Simplifying Expressions Involving Radicals
... the simplification of expressions. Since many algorithms in Computer Algebra systems like Mathematica, Maple, and Reduce work in quite general
settings they do not necessarily find a solution to a given problem described
in the easiest possible way. Simplification algorithms can be applied to expres ...
A (biased) survey on Arithmetic Circuits
... derivatives of C according to X1,…,Xk (any k)
is at most s (spanned by Li,k+1(Xk+1) ⋅ … ⋅ Li,d(Xd))
Algorithm: compute a basis for all derivatives
according to X1,…,Xk starting from k=1 to k=d.
C≡0 if at the end all basis elements are 0
Same idea also in the general case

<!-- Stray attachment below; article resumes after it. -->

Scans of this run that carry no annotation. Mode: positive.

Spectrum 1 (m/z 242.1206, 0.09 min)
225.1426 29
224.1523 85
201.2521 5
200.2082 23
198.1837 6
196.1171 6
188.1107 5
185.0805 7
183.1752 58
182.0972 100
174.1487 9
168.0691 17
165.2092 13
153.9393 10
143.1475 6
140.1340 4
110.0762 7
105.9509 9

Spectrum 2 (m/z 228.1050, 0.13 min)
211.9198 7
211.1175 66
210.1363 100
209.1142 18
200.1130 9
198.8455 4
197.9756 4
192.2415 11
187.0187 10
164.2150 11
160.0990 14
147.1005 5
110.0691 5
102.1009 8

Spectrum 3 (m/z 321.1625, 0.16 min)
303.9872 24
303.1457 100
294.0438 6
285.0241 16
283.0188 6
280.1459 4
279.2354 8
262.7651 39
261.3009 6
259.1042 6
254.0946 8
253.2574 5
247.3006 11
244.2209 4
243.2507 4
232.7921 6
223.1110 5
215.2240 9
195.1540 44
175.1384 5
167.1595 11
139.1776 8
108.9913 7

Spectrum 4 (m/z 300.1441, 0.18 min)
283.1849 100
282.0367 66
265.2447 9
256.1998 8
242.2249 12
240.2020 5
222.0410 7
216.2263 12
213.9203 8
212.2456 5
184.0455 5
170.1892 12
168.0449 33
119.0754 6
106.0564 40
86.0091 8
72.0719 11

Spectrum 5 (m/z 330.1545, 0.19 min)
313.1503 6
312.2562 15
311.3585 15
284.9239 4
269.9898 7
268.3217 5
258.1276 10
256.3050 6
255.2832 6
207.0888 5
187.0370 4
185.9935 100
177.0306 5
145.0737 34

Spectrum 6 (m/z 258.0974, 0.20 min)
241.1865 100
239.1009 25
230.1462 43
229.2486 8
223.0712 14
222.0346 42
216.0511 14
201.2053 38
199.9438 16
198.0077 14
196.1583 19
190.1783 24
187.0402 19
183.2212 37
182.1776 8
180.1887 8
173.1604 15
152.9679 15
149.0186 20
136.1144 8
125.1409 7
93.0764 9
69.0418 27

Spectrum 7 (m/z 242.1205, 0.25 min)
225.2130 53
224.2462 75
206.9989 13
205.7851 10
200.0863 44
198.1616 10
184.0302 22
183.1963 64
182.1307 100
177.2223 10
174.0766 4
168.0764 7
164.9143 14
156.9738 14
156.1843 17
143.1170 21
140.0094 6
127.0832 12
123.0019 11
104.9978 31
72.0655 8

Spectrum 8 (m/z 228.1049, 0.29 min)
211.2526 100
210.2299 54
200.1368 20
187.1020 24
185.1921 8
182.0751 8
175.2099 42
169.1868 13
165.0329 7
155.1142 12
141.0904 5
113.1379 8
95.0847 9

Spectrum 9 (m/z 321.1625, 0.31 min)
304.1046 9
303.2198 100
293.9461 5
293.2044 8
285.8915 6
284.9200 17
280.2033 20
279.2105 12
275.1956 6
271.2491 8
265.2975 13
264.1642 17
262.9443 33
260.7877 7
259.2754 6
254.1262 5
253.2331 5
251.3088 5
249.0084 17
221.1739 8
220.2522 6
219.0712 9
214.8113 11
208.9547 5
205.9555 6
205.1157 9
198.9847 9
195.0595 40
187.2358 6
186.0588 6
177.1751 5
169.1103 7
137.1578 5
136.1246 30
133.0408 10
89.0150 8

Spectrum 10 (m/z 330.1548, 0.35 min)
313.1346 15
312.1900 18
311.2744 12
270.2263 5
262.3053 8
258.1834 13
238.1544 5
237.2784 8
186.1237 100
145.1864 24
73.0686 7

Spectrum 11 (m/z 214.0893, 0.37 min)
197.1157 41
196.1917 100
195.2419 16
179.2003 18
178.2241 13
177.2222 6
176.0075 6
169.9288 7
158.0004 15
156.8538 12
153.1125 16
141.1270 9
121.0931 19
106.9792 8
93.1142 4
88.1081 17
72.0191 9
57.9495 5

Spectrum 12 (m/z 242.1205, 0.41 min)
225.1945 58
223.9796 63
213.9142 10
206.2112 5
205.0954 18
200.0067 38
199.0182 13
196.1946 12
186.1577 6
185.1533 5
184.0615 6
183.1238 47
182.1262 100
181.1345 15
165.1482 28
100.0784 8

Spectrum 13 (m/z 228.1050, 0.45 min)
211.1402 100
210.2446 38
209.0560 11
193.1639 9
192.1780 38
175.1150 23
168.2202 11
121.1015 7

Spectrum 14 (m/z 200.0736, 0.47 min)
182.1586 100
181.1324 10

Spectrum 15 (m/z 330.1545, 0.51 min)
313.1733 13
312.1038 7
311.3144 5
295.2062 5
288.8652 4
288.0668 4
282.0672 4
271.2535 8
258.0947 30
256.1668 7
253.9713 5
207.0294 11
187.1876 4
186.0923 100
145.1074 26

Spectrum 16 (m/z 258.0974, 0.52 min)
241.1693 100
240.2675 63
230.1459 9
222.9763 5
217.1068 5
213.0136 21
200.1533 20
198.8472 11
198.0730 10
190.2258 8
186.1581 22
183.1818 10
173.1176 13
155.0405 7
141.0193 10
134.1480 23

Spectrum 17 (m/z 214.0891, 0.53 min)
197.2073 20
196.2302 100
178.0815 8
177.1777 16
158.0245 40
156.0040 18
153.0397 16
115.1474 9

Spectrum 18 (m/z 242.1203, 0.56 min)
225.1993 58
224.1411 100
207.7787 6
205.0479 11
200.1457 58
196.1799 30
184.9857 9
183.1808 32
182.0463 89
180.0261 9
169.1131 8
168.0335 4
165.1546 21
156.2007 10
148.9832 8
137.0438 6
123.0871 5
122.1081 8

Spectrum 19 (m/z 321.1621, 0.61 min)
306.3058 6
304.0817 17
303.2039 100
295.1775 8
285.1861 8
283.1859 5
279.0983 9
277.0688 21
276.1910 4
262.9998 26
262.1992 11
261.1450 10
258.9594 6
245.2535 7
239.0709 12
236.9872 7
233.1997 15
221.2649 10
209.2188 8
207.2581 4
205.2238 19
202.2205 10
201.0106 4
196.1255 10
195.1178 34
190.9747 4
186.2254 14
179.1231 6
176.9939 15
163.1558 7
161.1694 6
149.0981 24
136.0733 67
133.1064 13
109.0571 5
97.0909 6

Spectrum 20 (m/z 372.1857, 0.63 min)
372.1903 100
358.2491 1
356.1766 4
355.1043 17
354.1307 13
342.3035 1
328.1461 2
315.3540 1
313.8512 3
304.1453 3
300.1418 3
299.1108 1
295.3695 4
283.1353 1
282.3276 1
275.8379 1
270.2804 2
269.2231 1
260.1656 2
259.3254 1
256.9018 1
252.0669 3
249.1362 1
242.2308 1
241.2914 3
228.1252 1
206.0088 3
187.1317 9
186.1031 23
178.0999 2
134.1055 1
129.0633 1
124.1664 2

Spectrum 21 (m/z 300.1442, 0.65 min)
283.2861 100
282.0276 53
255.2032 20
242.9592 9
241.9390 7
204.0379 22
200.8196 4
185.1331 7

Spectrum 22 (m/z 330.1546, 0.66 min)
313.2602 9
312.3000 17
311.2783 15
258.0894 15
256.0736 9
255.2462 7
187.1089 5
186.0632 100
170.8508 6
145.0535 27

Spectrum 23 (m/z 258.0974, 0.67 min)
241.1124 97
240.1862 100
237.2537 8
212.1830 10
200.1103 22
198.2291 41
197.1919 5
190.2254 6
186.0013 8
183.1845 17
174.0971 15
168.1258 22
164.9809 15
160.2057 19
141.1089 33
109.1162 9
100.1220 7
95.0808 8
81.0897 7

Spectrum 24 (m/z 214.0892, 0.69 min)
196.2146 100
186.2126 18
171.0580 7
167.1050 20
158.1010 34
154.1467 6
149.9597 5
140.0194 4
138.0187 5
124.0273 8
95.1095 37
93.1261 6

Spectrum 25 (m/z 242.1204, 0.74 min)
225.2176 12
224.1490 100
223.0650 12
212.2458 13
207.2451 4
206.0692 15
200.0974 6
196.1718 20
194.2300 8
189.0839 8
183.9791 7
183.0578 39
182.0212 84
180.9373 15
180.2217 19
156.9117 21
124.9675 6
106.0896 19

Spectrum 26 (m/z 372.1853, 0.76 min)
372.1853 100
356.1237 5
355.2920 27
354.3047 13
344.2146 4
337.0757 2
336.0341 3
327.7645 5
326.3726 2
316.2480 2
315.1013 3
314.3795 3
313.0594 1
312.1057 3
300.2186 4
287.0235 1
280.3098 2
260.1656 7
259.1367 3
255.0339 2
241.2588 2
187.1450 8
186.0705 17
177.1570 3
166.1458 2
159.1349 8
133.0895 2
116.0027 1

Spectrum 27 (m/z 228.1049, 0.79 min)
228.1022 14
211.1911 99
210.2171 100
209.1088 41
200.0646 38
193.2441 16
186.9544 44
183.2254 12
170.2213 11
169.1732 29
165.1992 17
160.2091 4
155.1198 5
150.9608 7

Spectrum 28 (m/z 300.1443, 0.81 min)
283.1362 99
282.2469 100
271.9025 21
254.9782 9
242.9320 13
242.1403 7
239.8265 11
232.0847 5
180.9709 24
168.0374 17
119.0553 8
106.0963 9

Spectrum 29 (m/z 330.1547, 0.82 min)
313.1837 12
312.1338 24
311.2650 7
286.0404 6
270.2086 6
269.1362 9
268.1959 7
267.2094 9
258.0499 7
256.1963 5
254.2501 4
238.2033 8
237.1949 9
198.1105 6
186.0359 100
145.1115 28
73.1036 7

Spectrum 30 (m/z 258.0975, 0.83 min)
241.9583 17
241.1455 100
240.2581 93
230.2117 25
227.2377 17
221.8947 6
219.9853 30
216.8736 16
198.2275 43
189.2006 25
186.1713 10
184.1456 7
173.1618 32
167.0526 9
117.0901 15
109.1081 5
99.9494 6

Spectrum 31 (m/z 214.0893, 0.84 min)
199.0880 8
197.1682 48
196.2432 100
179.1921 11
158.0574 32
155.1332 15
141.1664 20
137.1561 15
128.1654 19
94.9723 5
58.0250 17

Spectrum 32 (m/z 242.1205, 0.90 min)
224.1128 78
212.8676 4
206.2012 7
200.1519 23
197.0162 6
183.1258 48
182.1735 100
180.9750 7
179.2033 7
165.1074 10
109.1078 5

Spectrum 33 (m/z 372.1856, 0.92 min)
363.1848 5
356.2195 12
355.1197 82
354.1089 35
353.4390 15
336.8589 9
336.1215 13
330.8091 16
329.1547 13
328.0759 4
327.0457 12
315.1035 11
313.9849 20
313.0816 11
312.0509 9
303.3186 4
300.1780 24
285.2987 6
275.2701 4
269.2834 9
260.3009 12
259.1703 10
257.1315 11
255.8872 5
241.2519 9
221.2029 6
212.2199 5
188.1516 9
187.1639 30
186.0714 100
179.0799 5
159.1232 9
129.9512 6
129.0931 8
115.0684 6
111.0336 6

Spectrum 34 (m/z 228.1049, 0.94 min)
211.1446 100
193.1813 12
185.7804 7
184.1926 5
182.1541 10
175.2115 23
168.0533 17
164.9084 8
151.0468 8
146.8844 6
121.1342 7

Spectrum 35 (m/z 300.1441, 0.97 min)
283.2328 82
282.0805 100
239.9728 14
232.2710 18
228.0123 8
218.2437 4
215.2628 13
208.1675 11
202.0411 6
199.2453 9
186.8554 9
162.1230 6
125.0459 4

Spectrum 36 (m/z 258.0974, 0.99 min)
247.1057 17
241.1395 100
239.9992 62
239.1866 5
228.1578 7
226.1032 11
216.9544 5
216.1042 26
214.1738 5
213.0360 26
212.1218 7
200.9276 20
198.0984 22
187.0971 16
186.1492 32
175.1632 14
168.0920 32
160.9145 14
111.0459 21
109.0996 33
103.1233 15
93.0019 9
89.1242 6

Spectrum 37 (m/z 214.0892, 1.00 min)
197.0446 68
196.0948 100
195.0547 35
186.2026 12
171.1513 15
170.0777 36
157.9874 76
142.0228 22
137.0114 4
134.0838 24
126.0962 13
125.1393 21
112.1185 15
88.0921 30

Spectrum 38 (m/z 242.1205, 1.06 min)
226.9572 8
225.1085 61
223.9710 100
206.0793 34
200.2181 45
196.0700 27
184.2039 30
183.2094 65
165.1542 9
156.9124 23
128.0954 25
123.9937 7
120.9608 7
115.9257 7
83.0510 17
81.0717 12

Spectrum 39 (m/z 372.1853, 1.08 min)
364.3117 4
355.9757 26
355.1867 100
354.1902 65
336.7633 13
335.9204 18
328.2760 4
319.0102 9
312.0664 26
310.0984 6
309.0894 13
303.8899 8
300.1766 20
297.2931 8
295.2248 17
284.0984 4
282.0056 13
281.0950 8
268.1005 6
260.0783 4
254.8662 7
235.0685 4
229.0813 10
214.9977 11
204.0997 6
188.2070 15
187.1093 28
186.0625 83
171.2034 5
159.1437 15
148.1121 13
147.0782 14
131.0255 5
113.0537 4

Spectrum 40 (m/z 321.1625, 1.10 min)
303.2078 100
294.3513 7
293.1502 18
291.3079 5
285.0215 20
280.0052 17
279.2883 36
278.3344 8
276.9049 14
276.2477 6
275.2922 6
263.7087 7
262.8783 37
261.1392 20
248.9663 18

In mathematics, the resultant of two polynomials is a polynomial expression of their coefficients, which is equal to zero if and only if the polynomials have a common root (possibly in a field extension), or, equivalently, a common factor (over their field of coefficients). In some older texts, the resultant is also called eliminant.The resultant is widely used in number theory, either directly or through the discriminant, which is essentially the resultant of a polynomial and its derivative. The resultant of two polynomials with rational or polynomial coefficients may be computed efficiently on a computer. It is a basic tool of computer algebra, and is a built-in function of most computer algebra systems. It is used, among others, for cylindrical algebraic decomposition, integration of rational functions and drawing of curves defined by a bivariate polynomial equation.The resultant of n homogeneous polynomials in n variables or multivariate resultant, sometimes called Macaulay's resultant, is a generalization of the usual resultant introduced by Macaulay. It is, with Gröbner bases, one of the main tools of effective elimination theory (elimination theory on computers).